FILE - In this Jan. 23, 2019, file photo, the Trump International Hotel near sunset in Washington. A federal appeals court will reconsider a ruling from a three-judge panel that threw out a lawsuit accusing President Donald Trump of illegally profiting off the presidency through his luxury Washington hotel. The Richmond-based 4th U.S. Circuit Court of Appeals agreed Tuesday, Oct. 15, to hold a hearing before the full court of 15 judges. Arguments are scheduled for Dec. 12. (AP Photo/Alex Brandon, File)

Appeals court to hold rehearing on Trump hotel lawsuit

October 15, 2019 - 6:38 pm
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RICHMOND, Va. (AP) — A federal appeals court will reconsider a ruling from a three-judge panel that threw out a lawsuit accusing President Donald Trump of illegally profiting off the presidency through his luxury Washington hotel.

The Richmond-based 4th U.S. Circuit Court of Appeals agreed Tuesday to hold a hearing before the full court of 15 judges. Arguments are scheduled for Dec. 12.

In a 2017 lawsuit, the state of Maryland and the District of Columbia accused Trump of violating the emoluments clause of the U.S. Constitution by accepting profits through foreign and domestic officials who stay at the Trump International Hotel.

A federal judge in Maryland ruled that the lawsuit could move forward.

But a three-judge panel of the 4th Circuit overturned that ruling in July , handing the president a significant legal victory. All three judges were nominated by Republican presidents.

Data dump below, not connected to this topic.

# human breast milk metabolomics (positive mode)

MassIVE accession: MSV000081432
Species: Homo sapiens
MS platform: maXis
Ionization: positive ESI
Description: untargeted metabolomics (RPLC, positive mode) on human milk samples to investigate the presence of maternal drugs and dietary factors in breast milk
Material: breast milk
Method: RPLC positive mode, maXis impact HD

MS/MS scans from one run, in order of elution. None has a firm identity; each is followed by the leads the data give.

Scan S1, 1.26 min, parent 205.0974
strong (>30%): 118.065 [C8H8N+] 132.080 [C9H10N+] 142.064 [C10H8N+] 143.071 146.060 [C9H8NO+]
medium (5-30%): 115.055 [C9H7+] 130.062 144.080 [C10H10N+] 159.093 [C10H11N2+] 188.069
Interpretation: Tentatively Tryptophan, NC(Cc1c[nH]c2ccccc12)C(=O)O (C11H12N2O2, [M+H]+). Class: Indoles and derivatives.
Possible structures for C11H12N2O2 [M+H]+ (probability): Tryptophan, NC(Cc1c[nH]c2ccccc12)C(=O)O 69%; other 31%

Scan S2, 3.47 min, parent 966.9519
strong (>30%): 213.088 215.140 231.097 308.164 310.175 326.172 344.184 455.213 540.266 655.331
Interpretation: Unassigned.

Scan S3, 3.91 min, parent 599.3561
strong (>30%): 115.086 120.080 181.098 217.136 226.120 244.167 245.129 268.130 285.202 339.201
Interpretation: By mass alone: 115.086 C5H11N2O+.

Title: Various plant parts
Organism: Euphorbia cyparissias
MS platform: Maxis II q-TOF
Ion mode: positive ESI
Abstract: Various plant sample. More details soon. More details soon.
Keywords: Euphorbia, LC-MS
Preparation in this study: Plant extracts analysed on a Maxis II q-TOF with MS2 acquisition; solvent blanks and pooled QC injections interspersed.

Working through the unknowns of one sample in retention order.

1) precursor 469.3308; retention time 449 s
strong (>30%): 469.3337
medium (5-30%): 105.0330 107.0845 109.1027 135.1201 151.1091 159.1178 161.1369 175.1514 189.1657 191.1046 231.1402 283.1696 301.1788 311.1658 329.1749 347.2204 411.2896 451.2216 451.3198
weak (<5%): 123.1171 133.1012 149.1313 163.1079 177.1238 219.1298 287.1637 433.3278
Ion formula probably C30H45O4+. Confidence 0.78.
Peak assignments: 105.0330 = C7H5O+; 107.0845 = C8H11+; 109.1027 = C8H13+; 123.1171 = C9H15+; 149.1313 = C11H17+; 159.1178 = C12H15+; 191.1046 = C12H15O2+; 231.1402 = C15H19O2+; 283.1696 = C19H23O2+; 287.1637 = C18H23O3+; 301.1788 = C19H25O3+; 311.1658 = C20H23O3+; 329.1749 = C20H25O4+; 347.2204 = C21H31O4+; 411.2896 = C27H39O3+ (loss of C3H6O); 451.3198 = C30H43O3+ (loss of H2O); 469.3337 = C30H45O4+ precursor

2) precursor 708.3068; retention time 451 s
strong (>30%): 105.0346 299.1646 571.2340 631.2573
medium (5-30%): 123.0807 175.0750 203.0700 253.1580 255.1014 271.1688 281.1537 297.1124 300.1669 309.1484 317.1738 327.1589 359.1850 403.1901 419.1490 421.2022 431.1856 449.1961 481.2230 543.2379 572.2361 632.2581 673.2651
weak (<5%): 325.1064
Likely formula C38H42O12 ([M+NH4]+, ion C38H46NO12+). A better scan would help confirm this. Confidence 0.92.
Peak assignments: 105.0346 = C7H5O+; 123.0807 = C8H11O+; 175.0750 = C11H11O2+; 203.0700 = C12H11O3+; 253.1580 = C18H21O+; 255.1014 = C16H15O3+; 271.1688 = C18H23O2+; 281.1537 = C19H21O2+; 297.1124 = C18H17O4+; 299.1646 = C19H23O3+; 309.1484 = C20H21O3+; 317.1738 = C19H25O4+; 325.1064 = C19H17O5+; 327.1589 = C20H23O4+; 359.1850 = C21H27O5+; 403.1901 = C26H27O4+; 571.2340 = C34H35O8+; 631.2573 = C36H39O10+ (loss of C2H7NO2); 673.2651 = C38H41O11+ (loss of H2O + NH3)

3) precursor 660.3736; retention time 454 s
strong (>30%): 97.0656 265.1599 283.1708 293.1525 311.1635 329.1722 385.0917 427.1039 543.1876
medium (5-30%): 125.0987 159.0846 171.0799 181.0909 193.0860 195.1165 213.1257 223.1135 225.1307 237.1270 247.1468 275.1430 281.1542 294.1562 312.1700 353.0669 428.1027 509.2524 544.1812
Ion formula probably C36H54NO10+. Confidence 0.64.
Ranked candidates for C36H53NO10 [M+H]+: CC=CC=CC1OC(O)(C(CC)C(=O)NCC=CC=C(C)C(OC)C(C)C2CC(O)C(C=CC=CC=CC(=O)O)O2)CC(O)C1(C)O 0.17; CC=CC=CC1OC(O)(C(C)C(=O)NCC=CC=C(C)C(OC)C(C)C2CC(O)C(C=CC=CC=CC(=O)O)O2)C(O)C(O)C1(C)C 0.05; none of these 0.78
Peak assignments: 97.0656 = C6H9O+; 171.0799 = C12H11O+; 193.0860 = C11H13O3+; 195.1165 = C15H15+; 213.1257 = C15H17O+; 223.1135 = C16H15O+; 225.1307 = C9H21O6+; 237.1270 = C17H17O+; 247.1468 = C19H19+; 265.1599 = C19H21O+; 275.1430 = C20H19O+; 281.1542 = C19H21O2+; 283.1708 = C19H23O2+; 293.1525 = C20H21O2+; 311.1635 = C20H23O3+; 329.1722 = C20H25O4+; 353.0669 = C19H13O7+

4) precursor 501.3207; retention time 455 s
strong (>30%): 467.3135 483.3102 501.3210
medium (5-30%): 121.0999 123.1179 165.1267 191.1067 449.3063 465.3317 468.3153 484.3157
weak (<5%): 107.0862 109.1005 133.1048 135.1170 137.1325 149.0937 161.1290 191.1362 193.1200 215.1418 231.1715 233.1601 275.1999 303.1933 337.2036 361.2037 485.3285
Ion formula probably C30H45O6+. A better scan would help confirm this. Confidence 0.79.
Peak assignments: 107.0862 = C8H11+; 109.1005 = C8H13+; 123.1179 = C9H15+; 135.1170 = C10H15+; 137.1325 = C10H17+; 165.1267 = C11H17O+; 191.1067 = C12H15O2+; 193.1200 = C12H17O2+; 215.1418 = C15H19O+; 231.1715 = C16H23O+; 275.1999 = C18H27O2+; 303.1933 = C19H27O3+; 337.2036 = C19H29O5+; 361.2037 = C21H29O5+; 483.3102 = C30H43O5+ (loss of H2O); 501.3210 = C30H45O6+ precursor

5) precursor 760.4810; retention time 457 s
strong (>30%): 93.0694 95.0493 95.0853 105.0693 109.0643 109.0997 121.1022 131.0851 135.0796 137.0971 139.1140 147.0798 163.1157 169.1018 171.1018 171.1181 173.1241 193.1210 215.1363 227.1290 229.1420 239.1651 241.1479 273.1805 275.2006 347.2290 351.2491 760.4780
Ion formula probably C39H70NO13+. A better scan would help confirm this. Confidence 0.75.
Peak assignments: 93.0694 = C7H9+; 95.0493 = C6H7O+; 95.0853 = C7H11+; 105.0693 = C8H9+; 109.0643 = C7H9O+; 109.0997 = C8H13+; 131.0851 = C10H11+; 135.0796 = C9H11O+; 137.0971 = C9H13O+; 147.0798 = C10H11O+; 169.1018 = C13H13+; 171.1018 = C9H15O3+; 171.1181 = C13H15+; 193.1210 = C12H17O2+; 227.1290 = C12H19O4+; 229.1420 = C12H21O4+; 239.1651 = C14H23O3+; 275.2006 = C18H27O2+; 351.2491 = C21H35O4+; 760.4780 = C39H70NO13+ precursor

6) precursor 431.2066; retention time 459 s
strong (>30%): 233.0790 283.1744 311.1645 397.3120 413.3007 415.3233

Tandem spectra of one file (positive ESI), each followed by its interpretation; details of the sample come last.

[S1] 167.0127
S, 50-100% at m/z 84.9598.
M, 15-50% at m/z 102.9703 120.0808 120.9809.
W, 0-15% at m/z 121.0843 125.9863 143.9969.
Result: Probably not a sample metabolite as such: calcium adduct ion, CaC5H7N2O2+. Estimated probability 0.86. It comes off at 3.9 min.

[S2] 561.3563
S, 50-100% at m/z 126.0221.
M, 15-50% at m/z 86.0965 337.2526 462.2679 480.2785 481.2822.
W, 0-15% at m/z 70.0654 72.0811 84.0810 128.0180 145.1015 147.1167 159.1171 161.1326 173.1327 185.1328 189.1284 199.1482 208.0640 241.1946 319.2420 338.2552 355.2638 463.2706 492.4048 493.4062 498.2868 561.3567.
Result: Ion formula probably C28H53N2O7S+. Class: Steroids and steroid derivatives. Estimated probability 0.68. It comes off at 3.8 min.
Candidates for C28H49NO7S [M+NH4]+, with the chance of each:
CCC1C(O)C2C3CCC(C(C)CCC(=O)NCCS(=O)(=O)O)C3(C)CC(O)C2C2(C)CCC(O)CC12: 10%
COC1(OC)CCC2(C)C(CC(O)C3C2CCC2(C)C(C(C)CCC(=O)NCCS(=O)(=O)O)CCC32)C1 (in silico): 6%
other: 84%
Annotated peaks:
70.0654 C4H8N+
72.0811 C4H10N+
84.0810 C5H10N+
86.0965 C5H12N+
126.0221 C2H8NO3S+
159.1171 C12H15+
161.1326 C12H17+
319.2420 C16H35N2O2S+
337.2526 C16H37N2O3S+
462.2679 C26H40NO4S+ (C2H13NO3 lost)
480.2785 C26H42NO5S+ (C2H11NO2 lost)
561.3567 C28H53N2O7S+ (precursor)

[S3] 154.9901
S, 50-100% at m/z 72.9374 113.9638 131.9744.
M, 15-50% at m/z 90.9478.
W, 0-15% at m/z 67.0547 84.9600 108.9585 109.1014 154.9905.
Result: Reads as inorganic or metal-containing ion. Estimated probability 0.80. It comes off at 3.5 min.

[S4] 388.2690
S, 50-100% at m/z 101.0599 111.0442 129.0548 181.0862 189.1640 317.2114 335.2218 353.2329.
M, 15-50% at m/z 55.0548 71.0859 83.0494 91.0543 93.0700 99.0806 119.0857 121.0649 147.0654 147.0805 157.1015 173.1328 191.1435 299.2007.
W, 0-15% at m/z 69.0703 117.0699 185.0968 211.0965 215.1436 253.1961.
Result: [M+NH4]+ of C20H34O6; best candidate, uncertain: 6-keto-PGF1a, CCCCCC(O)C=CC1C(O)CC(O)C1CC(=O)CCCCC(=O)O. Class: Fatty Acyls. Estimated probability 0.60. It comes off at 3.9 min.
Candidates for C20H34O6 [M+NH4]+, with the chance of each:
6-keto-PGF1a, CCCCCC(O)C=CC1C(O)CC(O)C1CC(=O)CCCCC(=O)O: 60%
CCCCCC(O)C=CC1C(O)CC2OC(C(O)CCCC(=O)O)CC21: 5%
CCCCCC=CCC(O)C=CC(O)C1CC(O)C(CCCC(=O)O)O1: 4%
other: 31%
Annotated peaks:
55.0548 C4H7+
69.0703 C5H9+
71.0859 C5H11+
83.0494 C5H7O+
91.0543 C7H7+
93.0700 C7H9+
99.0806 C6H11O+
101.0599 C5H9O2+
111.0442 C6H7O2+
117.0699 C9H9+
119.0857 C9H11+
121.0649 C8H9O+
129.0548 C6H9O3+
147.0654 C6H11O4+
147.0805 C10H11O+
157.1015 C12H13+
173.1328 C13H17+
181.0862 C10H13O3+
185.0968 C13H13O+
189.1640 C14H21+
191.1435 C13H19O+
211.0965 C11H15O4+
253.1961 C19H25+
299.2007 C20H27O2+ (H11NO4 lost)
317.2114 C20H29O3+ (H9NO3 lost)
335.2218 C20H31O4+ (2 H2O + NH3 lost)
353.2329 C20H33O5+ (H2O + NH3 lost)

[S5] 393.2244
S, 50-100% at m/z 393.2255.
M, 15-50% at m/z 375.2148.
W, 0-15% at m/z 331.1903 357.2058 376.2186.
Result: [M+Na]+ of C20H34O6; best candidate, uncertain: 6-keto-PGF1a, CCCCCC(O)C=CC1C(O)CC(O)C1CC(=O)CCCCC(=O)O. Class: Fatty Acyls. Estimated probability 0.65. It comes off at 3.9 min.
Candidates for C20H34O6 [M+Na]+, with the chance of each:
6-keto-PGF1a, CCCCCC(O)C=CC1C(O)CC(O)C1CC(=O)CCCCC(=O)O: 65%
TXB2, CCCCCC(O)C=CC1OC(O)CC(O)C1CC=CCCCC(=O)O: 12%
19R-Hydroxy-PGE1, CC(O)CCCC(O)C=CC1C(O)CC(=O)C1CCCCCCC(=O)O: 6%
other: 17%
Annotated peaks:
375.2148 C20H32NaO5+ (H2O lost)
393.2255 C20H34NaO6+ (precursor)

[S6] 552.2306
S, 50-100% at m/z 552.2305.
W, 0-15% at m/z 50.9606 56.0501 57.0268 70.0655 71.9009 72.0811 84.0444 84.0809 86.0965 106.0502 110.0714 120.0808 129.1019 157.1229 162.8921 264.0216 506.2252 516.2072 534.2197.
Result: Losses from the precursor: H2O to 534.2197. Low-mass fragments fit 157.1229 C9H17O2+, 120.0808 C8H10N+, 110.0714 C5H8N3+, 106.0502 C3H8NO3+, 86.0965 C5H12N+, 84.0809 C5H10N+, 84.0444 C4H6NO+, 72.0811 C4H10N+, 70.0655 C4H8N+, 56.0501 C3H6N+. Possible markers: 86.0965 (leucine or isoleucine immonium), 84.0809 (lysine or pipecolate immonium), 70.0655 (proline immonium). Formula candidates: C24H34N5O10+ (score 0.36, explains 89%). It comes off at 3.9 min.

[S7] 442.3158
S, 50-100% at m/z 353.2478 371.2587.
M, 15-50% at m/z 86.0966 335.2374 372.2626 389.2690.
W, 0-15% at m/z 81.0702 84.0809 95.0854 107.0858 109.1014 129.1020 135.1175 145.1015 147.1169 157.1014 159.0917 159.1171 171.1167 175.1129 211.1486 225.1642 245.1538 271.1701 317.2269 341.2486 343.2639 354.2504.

The panel found that the two jurisdictions lack standing to pursue claims against the president and granted a petition for a rare writ of mandamus, directing U.S. District Court Judge Peter Messitte to dismiss the lawsuit.

The decision to allow a full-court hearing brought renewed resolve from officials in Maryland and the District of Columbia, who argued that hotels in their jurisdictions suffer "competitive injury" because officials hoping to curry favor with the president are more likely to stay at his hotel.

"Every single day, President Trump receives payments from foreign governments and from the United States. We intend to hold him accountable for violations of our nation's original anti-corruption laws," Maryland Attorney General Brian Frosh said in a statement.

The case is one of three that argue the president is violating the emoluments provision, which prohibits federal officials from accepting benefits from foreign or state governments without congressional approval.

Trump's legal team had argued that Frosh and District of Columbia Attorney General Karl Racine — both Democrats — lack authority to sue the president in his official capacity. Trump's lawyers also argued that the emoluments clause only bars compensation made in connection with services provided in his official capacity or in "an employment-type relationship" with a foreign or domestic government.

The DOJ declined to comment Tuesday after the 4th Circuit announced that the full court will hear the case.

The three-judge panel was sharply critical of the lawsuit when it ruled in Trump's favor, writing that Maryland and the District's "interest in enforcing the Emoluments Clauses is so attenuated and abstract that their prosecution of this case readily provokes the question of whether this action against the President is an appropriate use of the courts."

At the time, Trump heralded the decision in a tweet, saying, "Word just out that I won a big part of the Deep State and Democrat induced Witch Hunt." Trump tweeted that he doesn't make money but loses "a fortune" by serving as president.

The hotel is just blocks from the White House. The iconic Old Post Office quickly became a hot spot for lobbyists and foreign officials after it reopened in October 2016 — shortly before Trump was elected — as the Trump International Hotel.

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